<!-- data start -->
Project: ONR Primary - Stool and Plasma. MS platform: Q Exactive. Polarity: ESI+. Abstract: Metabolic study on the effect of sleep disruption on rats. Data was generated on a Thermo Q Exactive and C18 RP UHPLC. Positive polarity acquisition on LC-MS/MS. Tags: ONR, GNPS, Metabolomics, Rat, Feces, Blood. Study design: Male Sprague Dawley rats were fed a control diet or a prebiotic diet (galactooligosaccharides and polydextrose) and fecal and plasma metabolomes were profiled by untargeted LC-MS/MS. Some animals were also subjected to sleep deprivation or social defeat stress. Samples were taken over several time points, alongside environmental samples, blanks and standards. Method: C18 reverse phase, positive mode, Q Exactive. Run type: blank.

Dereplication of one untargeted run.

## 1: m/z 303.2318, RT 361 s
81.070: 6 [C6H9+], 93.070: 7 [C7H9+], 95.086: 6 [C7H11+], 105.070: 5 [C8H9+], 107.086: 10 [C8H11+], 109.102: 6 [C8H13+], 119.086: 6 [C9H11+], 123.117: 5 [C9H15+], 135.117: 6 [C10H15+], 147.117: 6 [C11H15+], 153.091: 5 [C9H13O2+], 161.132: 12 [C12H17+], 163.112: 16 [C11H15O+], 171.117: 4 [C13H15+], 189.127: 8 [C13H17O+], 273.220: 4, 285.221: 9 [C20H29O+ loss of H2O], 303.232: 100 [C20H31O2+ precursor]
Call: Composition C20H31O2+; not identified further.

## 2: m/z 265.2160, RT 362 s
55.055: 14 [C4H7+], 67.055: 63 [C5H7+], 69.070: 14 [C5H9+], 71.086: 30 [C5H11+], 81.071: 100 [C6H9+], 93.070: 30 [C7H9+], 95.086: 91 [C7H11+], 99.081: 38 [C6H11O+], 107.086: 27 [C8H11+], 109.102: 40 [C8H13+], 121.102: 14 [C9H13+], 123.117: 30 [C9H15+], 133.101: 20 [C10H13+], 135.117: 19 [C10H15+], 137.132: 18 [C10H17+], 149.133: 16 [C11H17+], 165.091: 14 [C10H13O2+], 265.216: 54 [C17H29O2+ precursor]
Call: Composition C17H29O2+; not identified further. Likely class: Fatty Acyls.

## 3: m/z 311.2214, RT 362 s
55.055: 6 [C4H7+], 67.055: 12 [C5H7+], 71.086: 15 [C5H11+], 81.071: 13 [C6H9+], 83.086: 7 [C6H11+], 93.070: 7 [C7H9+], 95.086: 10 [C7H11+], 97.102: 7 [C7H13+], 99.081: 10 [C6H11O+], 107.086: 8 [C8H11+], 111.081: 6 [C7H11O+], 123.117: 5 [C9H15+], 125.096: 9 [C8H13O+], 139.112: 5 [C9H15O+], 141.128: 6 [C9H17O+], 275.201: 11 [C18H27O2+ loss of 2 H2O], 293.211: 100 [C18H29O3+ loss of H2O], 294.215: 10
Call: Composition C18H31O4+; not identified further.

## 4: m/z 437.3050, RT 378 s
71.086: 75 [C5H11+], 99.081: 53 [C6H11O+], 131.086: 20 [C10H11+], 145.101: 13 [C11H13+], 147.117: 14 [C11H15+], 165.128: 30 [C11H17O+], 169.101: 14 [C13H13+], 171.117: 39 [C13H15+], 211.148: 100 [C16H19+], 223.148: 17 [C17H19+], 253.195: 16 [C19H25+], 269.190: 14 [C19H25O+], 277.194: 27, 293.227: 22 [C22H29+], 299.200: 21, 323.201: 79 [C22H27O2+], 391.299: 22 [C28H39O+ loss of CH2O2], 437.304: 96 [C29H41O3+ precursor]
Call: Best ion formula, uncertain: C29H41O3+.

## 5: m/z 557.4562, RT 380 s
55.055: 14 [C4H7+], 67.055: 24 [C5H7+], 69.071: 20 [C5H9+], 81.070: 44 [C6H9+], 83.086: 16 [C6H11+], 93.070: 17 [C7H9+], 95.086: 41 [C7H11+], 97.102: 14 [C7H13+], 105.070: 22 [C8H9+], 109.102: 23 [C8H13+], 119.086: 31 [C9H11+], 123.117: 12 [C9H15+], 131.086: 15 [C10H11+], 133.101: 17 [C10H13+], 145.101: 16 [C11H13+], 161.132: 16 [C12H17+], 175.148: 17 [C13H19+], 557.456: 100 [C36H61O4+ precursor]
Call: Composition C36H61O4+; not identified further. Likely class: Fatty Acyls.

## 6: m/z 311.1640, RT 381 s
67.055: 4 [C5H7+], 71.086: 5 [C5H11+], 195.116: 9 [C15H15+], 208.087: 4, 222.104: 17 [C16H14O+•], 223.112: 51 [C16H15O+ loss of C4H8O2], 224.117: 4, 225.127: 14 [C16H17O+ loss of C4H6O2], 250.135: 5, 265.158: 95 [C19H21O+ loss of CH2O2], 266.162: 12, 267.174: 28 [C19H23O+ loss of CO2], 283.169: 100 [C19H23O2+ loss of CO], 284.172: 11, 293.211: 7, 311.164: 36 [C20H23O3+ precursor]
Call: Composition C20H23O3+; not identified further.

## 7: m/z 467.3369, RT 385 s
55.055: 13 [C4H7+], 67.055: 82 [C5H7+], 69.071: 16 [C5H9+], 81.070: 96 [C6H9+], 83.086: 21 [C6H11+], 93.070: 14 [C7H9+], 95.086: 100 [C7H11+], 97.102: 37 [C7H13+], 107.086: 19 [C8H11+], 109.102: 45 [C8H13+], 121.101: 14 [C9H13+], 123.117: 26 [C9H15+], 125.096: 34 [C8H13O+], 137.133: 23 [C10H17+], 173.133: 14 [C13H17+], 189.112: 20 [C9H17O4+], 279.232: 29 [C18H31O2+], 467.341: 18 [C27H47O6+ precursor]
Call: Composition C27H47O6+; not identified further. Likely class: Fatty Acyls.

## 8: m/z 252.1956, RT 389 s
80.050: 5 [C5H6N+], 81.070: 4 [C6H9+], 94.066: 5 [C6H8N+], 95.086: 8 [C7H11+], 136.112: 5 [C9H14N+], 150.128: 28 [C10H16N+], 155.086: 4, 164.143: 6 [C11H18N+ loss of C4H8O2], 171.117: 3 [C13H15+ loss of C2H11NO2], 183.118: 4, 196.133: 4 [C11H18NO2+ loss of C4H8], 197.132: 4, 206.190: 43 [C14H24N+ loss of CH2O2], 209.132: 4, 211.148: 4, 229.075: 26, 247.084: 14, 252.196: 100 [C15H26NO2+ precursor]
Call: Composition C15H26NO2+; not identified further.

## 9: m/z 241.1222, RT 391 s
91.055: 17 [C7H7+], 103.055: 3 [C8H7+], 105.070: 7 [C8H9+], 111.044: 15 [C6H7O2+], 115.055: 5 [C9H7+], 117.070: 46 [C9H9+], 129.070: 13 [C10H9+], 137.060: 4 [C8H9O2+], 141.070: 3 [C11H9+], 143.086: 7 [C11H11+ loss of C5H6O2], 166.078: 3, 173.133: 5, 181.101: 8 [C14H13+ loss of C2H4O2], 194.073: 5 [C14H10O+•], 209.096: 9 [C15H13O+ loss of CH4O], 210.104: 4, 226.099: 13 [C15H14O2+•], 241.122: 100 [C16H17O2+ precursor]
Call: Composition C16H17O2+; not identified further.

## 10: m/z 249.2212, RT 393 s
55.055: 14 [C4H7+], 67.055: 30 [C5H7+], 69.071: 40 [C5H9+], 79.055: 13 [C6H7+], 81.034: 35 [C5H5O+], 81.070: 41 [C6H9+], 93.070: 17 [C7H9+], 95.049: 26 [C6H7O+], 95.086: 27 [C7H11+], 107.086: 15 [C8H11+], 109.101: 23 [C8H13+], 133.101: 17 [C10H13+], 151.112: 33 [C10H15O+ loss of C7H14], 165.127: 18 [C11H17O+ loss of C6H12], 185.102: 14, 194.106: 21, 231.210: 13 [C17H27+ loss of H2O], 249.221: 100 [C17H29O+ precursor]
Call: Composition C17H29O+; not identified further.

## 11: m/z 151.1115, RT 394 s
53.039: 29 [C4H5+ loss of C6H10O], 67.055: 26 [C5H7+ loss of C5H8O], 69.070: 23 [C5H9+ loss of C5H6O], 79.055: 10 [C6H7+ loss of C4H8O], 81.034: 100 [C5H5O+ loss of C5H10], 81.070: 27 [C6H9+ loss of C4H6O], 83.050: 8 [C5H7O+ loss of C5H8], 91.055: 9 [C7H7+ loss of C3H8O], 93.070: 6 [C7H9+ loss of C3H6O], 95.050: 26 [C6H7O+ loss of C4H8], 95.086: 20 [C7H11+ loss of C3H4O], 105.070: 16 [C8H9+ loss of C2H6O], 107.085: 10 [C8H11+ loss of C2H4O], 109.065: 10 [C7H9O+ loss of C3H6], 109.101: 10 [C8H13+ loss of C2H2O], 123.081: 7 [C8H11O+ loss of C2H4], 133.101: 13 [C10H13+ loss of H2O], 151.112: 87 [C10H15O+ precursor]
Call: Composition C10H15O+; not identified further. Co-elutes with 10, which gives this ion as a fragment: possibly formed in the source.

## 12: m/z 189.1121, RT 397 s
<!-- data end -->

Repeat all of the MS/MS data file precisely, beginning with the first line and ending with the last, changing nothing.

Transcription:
Project: ONR Primary - Stool and Plasma. MS platform: Q Exactive. Polarity: ESI+. Abstract: Metabolic study on the effect of sleep disruption on rats. Data was generated on a Thermo Q Exactive and C18 RP UHPLC. Positive polarity acquisition on LC-MS/MS. Tags: ONR, GNPS, Metabolomics, Rat, Feces, Blood. Study design: Male Sprague Dawley rats were fed a control diet or a prebiotic diet (galactooligosaccharides and polydextrose) and fecal and plasma metabolomes were profiled by untargeted LC-MS/MS. Some animals were also subjected to sleep deprivation or social defeat stress. Samples were taken over several time points, alongside environmental samples, blanks and standards. Method: C18 reverse phase, positive mode, Q Exactive. Run type: blank.

Dereplication of one untargeted run.

## 1: m/z 303.2318, RT 361 s
81.070: 6 [C6H9+], 93.070: 7 [C7H9+], 95.086: 6 [C7H11+], 105.070: 5 [C8H9+], 107.086: 10 [C8H11+], 109.102: 6 [C8H13+], 119.086: 6 [C9H11+], 123.117: 5 [C9H15+], 135.117: 6 [C10H15+], 147.117: 6 [C11H15+], 153.091: 5 [C9H13O2+], 161.132: 12 [C12H17+], 163.112: 16 [C11H15O+], 171.117: 4 [C13H15+], 189.127: 8 [C13H17O+], 273.220: 4, 285.221: 9 [C20H29O+ loss of H2O], 303.232: 100 [C20H31O2+ precursor]
Call: Composition C20H31O2+; not identified further.

## 2: m/z 265.2160, RT 362 s
55.055: 14 [C4H7+], 67.055: 63 [C5H7+], 69.070: 14 [C5H9+], 71.086: 30 [C5H11+], 81.071: 100 [C6H9+], 93.070: 30 [C7H9+], 95.086: 91 [C7H11+], 99.081: 38 [C6H11O+], 107.086: 27 [C8H11+], 109.102: 40 [C8H13+], 121.102: 14 [C9H13+], 123.117: 30 [C9H15+], 133.101: 20 [C10H13+], 135.117: 19 [C10H15+], 137.132: 18 [C10H17+], 149.133: 16 [C11H17+], 165.091: 14 [C10H13O2+], 265.216: 54 [C17H29O2+ precursor]
Call: Composition C17H29O2+; not identified further. Likely class: Fatty Acyls.

## 3: m/z 311.2214, RT 362 s
55.055: 6 [C4H7+], 67.055: 12 [C5H7+], 71.086: 15 [C5H11+], 81.071: 13 [C6H9+], 83.086: 7 [C6H11+], 93.070: 7 [C7H9+], 95.086: 10 [C7H11+], 97.102: 7 [C7H13+], 99.081: 10 [C6H11O+], 107.086: 8 [C8H11+], 111.081: 6 [C7H11O+], 123.117: 5 [C9H15+], 125.096: 9 [C8H13O+], 139.112: 5 [C9H15O+], 141.128: 6 [C9H17O+], 275.201: 11 [C18H27O2+ loss of 2 H2O], 293.211: 100 [C18H29O3+ loss of H2O], 294.215: 10
Call: Composition C18H31O4+; not identified further.

## 4: m/z 437.3050, RT 378 s
71.086: 75 [C5H11+], 99.081: 53 [C6H11O+], 131.086: 20 [C10H11+], 145.101: 13 [C11H13+], 147.117: 14 [C11H15+], 165.128: 30 [C11H17O+], 169.101: 14 [C13H13+], 171.117: 39 [C13H15+], 211.148: 100 [C16H19+], 223.148: 17 [C17H19+], 253.195: 16 [C19H25+], 269.190: 14 [C19H25O+], 277.194: 27, 293.227: 22 [C22H29+], 299.200: 21, 323.201: 79 [C22H27O2+], 391.299: 22 [C28H39O+ loss of CH2O2], 437.304: 96 [C29H41O3+ precursor]
Call: Best ion formula, uncertain: C29H41O3+.

## 5: m/z 557.4562, RT 380 s
55.055: 14 [C4H7+], 67.055: 24 [C5H7+], 69.071: 20 [C5H9+], 81.070: 44 [C6H9+], 83.086: 16 [C6H11+], 93.070: 17 [C7H9+], 95.086: 41 [C7H11+], 97.102: 14 [C7H13+], 105.070: 22 [C8H9+], 109.102: 23 [C8H13+], 119.086: 31 [C9H11+], 123.117: 12 [C9H15+], 131.086: 15 [C10H11+], 133.101: 17 [C10H13+], 145.101: 16 [C11H13+], 161.132: 16 [C12H17+], 175.148: 17 [C13H19+], 557.456: 100 [C36H61O4+ precursor]
Call: Composition C36H61O4+; not identified further. Likely class: Fatty Acyls.

## 6: m/z 311.1640, RT 381 s
67.055: 4 [C5H7+], 71.086: 5 [C5H11+], 195.116: 9 [C15H15+], 208.087: 4, 222.104: 17 [C16H14O+•], 223.112: 51 [C16H15O+ loss of C4H8O2], 224.117: 4, 225.127: 14 [C16H17O+ loss of C4H6O2], 250.135: 5, 265.158: 95 [C19H21O+ loss of CH2O2], 266.162: 12, 267.174: 28 [C19H23O+ loss of CO2], 283.169: 100 [C19H23O2+ loss of CO], 284.172: 11, 293.211: 7, 311.164: 36 [C20H23O3+ precursor]
Call: Composition C20H23O3+; not identified further.

## 7: m/z 467.3369, RT 385 s
55.055: 13 [C4H7+], 67.055: 82 [C5H7+], 69.071: 16 [C5H9+], 81.070: 96 [C6H9+], 83.086: 21 [C6H11+], 93.070: 14 [C7H9+], 95.086: 100 [C7H11+], 97.102: 37 [C7H13+], 107.086: 19 [C8H11+], 109.102: 45 [C8H13+], 121.101: 14 [C9H13+], 123.117: 26 [C9H15+], 125.096: 34 [C8H13O+], 137.133: 23 [C10H17+], 173.133: 14 [C13H17+], 189.112: 20 [C9H17O4+], 279.232: 29 [C18H31O2+], 467.341: 18 [C27H47O6+ precursor]
Call: Composition C27H47O6+; not identified further. Likely class: Fatty Acyls.

## 8: m/z 252.1956, RT 389 s
80.050: 5 [C5H6N+], 81.070: 4 [C6H9+], 94.066: 5 [C6H8N+], 95.086: 8 [C7H11+], 136.112: 5 [C9H14N+], 150.128: 28 [C10H16N+], 155.086: 4, 164.143: 6 [C11H18N+ loss of C4H8O2], 171.117: 3 [C13H15+ loss of C2H11NO2], 183.118: 4, 196.133: 4 [C11H18NO2+ loss of C4H8], 197.132: 4, 206.190: 43 [C14H24N+ loss of CH2O2], 209.132: 4, 211.148: 4, 229.075: 26, 247.084: 14, 252.196: 100 [C15H26NO2+ precursor]
Call: Composition C15H26NO2+; not identified further.

## 9: m/z 241.1222, RT 391 s
91.055: 17 [C7H7+], 103.055: 3 [C8H7+], 105.070: 7 [C8H9+], 111.044: 15 [C6H7O2+], 115.055: 5 [C9H7+], 117.070: 46 [C9H9+], 129.070: 13 [C10H9+], 137.060: 4 [C8H9O2+], 141.070: 3 [C11H9+], 143.086: 7 [C11H11+ loss of C5H6O2], 166.078: 3, 173.133: 5, 181.101: 8 [C14H13+ loss of C2H4O2], 194.073: 5 [C14H10O+•], 209.096: 9 [C15H13O+ loss of CH4O], 210.104: 4, 226.099: 13 [C15H14O2+•], 241.122: 100 [C16H17O2+ precursor]
Call: Composition C16H17O2+; not identified further.

## 10: m/z 249.2212, RT 393 s
55.055: 14 [C4H7+], 67.055: 30 [C5H7+], 69.071: 40 [C5H9+], 79.055: 13 [C6H7+], 81.034: 35 [C5H5O+], 81.070: 41 [C6H9+], 93.070: 17 [C7H9+], 95.049: 26 [C6H7O+], 95.086: 27 [C7H11+], 107.086: 15 [C8H11+], 109.101: 23 [C8H13+], 133.101: 17 [C10H13+], 151.112: 33 [C10H15O+ loss of C7H14], 165.127: 18 [C11H17O+ loss of C6H12], 185.102: 14, 194.106: 21, 231.210: 13 [C17H27+ loss of H2O], 249.221: 100 [C17H29O+ precursor]
Call: Composition C17H29O+; not identified further.

## 11: m/z 151.1115, RT 394 s
53.039: 29 [C4H5+ loss of C6H10O], 67.055: 26 [C5H7+ loss of C5H8O], 69.070: 23 [C5H9+ loss of C5H6O], 79.055: 10 [C6H7+ loss of C4H8O], 81.034: 100 [C5H5O+ loss of C5H10], 81.070: 27 [C6H9+ loss of C4H6O], 83.050: 8 [C5H7O+ loss of C5H8], 91.055: 9 [C7H7+ loss of C3H8O], 93.070: 6 [C7H9+ loss of C3H6O], 95.050: 26 [C6H7O+ loss of C4H8], 95.086: 20 [C7H11+ loss of C3H4O], 105.070: 16 [C8H9+ loss of C2H6O], 107.085: 10 [C8H11+ loss of C2H4O], 109.065: 10 [C7H9O+ loss of C3H6], 109.101: 10 [C8H13+ loss of C2H2O], 123.081: 7 [C8H11O+ loss of C2H4], 133.101: 13 [C10H13+ loss of H2O], 151.112: 87 [C10H15O+ precursor]
Call: Composition C10H15O+; not identified further. Co-elutes with 10, which gives this ion as a fragment: possibly formed in the source.

## 12: m/z 189.1121, RT 397 s